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Health Care for All Americans

Last Updated:2015-Jan-21
Principal Writer:Barry Shatzman

Issue Sections

Understanding The Issue
Issue Status
Analysis and Perspectives
What You Can Do
More Information
The Rumor Mill

Reported News

Health Care Policy

Related Bills

American Health Security Act

2013 (S-1782)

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What is this about?

Imagine this...

You go to the doctor. You get the care you need. Maybe you get a prescription. Or a more serious treatment. But there's one thing you won't get. A bill.

An insurance company didn't pay for it. The doctor isn't even in your provider network. That's because there are no insurance companies. There is no provider network. You chose this doctor from every available nearby doctor.

But here's the amazing part. If you lived in any industrialized country other than the United States, you wouldn't have to use your imagination. That's just the way health care works there. It's called universal health care, and the U.S. is the only industrialized nation in the world that doesn't have some form of it for all of its citizens.

How is this different from our current system?

In one sense, little would change under a universal health care system. You would go to their private doctor or dentist just as you do today. If you need drugs or more specialized care, your doctor would write the prescription or refer you to a specialist.

There are a few differences. For one thing, you would be free to choose your doctor and dentist, without having to worry about whether they are in your network. But the biggest difference would come at the end of the whole process, when you skip the visit to cashier, or wait for that surprise bill to come in the mail. No need for that, since there's no bill.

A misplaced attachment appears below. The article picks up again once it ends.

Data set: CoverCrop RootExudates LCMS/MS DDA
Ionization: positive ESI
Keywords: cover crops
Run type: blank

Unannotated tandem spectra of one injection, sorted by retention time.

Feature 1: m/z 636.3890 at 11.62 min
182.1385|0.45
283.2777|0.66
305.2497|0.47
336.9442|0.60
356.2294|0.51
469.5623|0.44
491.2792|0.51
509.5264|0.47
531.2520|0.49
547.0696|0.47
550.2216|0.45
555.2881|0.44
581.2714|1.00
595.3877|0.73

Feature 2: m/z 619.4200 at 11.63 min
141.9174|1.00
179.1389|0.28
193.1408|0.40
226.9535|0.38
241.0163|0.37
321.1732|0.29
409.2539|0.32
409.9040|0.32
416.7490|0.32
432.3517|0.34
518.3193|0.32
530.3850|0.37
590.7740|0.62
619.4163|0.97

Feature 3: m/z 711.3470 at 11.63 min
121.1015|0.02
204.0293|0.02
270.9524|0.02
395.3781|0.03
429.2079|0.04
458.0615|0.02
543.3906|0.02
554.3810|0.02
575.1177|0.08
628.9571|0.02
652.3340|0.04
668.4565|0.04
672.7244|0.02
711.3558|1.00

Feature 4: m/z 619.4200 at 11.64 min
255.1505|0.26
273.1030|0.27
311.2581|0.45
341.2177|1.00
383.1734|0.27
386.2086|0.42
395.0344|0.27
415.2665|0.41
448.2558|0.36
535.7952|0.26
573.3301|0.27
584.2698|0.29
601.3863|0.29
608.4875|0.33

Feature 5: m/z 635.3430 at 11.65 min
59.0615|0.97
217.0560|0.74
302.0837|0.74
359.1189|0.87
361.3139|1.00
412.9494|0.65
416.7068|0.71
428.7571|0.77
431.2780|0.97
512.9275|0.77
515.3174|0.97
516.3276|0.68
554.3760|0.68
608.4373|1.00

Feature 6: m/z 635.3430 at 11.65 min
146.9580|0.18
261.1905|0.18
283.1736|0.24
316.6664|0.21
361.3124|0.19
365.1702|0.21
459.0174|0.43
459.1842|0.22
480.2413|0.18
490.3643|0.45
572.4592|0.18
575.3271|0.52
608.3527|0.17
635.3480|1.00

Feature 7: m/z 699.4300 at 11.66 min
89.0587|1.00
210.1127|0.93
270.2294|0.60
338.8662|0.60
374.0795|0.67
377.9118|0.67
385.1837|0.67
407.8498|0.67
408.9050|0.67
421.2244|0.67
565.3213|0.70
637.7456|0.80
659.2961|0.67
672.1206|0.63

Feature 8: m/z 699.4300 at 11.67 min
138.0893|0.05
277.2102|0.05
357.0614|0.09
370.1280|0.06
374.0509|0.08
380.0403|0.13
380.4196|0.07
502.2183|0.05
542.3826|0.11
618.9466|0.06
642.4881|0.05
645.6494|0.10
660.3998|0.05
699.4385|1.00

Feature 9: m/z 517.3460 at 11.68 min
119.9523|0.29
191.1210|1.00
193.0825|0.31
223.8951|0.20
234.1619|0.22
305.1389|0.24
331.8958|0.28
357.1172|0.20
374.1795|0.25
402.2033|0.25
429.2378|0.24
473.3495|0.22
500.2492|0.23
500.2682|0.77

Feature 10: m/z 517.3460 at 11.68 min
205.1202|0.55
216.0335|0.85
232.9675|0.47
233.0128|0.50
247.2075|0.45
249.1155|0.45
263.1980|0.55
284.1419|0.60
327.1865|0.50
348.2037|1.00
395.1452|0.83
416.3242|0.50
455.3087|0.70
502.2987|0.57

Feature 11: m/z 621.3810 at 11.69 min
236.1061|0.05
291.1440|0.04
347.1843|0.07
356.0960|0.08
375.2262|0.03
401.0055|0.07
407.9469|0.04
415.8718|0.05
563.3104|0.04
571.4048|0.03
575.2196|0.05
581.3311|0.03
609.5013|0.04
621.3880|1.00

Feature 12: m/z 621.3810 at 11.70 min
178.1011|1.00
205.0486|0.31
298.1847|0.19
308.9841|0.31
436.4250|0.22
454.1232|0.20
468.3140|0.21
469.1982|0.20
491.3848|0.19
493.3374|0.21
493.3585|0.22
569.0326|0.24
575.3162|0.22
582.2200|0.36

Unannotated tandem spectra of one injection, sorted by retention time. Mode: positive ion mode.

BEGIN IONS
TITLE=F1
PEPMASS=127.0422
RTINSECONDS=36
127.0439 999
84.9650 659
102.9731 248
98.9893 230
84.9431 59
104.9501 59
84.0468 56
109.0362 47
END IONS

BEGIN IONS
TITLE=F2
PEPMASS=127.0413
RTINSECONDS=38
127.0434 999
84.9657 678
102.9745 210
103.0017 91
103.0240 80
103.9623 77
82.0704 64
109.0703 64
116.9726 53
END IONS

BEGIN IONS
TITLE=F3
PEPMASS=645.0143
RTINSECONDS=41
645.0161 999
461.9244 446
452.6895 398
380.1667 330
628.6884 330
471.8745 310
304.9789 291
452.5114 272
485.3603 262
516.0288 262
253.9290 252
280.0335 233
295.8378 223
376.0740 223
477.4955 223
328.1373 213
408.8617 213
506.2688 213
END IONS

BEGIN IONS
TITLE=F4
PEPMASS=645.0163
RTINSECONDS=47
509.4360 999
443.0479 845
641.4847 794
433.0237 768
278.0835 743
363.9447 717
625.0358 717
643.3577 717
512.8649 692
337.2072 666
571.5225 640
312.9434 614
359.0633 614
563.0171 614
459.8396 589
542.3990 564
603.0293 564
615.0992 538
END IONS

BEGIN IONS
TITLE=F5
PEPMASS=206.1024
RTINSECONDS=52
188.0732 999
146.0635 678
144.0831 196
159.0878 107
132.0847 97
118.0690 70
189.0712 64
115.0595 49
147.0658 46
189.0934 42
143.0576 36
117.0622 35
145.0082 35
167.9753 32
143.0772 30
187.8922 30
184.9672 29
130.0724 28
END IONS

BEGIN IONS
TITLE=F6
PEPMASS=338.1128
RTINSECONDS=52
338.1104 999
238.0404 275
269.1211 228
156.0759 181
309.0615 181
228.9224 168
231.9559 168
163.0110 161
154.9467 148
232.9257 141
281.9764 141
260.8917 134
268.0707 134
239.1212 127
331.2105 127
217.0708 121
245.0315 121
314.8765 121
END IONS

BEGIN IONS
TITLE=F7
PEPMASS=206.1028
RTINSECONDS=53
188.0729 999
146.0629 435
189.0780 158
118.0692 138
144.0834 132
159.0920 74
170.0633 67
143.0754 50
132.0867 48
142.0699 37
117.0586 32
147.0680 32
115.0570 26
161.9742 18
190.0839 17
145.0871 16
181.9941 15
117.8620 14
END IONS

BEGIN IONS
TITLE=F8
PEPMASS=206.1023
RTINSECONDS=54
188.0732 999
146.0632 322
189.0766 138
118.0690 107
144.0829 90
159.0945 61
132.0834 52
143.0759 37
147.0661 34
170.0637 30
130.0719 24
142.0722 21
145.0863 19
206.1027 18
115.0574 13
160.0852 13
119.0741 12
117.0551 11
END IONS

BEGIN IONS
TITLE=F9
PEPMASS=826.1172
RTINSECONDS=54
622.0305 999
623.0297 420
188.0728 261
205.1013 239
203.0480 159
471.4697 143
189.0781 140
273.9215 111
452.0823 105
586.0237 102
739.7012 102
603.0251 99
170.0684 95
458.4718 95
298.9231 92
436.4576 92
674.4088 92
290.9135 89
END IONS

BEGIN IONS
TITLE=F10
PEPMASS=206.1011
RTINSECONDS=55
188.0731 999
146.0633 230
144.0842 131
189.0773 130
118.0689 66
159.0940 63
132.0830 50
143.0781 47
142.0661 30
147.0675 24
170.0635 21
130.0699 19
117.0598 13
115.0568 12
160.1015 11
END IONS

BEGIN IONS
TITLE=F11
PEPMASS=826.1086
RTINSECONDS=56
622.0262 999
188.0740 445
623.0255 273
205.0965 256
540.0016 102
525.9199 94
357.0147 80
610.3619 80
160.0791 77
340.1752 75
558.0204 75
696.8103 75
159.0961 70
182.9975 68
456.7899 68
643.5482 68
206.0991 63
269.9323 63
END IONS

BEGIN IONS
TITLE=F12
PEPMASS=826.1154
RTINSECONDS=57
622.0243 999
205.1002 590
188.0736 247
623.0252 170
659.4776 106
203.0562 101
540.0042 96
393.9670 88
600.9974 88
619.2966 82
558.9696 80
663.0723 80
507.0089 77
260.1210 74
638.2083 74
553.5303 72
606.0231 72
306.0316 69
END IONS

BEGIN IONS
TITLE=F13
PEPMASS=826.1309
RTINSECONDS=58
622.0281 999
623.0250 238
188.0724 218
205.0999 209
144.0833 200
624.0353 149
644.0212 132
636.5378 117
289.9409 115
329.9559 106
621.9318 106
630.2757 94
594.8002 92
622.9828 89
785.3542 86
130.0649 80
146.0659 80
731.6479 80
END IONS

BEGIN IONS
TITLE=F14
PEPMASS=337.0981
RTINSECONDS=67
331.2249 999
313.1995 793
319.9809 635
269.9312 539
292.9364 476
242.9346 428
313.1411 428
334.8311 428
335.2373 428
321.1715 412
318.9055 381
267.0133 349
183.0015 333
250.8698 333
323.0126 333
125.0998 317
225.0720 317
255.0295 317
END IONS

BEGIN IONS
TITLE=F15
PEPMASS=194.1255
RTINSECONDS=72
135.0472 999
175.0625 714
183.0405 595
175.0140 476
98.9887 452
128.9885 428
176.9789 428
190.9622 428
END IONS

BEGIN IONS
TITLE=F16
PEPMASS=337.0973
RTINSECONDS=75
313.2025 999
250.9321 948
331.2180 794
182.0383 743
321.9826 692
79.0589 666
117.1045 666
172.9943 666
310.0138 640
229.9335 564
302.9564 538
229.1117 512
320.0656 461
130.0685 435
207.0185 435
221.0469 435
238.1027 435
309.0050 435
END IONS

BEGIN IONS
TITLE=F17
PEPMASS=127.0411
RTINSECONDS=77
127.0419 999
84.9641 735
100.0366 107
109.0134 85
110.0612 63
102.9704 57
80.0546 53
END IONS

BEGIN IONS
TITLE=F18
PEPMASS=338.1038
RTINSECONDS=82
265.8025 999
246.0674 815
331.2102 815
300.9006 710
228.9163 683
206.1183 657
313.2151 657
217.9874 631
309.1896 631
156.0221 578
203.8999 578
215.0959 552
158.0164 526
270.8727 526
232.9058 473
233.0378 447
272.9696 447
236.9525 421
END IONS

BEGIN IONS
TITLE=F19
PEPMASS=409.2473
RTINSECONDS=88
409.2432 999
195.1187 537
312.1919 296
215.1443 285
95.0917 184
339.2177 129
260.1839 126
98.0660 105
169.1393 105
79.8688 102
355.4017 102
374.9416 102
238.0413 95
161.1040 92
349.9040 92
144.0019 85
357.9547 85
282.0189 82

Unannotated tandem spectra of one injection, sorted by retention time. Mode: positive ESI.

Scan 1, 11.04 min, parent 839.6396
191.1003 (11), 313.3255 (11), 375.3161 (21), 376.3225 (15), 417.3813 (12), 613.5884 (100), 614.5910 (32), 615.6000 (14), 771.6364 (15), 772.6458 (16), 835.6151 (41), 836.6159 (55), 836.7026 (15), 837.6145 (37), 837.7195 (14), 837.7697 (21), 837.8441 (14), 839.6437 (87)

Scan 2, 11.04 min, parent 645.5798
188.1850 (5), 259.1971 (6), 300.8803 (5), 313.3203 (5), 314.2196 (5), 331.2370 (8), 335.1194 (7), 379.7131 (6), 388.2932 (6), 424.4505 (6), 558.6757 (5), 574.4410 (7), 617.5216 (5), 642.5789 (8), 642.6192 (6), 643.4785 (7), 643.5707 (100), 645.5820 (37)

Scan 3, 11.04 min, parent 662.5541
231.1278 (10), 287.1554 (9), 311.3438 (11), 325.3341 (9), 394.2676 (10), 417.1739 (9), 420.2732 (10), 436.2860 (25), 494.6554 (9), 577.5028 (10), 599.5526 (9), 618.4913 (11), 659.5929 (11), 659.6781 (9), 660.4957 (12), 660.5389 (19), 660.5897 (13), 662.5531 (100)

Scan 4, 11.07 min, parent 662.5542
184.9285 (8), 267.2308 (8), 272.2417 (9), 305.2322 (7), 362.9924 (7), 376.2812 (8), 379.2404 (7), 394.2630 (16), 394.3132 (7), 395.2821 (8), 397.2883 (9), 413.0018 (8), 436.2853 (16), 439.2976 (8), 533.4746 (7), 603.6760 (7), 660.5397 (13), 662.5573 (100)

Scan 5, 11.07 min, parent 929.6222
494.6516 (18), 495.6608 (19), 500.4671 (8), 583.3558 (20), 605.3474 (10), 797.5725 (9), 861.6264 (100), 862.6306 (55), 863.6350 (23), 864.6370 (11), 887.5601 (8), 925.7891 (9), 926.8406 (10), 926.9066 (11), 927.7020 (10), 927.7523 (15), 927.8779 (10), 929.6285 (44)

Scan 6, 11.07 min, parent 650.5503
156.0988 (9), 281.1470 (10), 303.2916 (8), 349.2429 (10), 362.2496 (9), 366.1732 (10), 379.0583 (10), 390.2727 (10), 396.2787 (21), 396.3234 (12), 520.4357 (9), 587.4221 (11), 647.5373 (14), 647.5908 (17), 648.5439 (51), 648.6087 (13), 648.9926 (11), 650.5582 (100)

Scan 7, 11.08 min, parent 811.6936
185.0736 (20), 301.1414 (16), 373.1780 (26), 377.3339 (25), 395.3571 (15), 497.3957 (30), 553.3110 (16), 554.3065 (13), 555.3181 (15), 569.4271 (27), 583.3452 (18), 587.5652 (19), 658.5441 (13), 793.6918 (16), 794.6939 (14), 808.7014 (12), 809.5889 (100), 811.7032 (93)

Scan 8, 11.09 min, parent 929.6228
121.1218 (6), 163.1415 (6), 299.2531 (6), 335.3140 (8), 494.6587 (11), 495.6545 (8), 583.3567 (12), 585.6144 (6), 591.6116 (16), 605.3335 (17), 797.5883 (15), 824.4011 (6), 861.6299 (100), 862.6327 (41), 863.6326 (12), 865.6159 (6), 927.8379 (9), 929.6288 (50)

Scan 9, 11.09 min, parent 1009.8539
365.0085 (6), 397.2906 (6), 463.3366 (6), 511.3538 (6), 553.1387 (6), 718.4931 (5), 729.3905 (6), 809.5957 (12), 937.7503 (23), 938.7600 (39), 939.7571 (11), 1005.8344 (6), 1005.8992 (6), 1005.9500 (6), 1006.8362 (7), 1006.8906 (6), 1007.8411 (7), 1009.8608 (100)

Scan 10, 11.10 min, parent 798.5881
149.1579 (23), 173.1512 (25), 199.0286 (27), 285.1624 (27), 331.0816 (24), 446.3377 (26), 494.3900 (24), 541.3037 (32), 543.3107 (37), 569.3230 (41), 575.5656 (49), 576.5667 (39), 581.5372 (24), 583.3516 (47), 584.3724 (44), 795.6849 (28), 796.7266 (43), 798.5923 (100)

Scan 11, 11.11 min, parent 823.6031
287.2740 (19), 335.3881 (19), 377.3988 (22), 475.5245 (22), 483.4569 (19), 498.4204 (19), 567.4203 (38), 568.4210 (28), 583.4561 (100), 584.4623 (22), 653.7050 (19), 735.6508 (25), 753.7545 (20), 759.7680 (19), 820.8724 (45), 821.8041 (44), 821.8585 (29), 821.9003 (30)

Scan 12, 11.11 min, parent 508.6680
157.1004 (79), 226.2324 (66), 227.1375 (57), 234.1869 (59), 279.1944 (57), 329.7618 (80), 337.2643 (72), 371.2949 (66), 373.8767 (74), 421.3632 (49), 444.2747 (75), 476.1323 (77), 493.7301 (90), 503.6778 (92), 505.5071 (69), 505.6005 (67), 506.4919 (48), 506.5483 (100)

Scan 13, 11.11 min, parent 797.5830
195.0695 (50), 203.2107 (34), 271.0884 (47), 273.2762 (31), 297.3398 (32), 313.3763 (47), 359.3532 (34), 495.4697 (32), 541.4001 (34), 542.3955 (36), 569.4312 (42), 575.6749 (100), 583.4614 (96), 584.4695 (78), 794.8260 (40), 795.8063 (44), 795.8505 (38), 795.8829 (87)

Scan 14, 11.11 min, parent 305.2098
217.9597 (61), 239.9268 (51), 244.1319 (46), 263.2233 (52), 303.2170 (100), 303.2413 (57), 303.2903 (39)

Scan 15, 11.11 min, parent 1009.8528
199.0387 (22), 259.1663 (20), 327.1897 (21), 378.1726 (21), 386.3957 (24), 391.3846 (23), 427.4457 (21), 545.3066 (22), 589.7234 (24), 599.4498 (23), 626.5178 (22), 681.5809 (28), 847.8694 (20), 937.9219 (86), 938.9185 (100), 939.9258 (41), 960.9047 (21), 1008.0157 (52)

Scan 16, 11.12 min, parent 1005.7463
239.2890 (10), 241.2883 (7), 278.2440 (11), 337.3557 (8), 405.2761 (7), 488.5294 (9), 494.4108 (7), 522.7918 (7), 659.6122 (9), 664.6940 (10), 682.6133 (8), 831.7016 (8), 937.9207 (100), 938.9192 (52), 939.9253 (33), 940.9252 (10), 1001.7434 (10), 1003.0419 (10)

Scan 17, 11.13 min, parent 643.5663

And you wouldn't pay monthly premiums to an insurance company.

So who pays the doctor bill?

Doctors and other health care providers don't work for free, of course. So where would the money to pay them come from?

In order to answer that, it's important to understand how health care is paid for today. In most cases it's in one of the following ways...

o You pay doctors, hospitals, pharmacies, long-term care facilities, and other providers directly using your own money.

o You pay premiums to an insurance company, which in turn pays part of the cost of your treatment

o The government pays your health care providers for the services they provide to you.

This 2-minute video explains it...

This is important, because whether you call it an out-of-pocket expense, an insurance premium, or a tax, the issue isn't whether you pay for health care. You do. The issue is how much you pay and what services you get for that money.

So how would Universal Health Care in the US be paid for?

There are several ways to implement a system of Universal Health Care. The type that has been proposed in Congress and by several states is known as a Single-Payer system.

Think of a single-payer system as one in which your doctor and other providers are paid by an insurance company. Only instead of hundreds of insurance companies and thousands of plans throughout the nation, there is just one insurance company and one plan for everybody. That "insurance company" would be an agency of the federal government.

Your premium would be paid through a tax, rather than you writing a monthly check to an insurance company.

Comparing the systems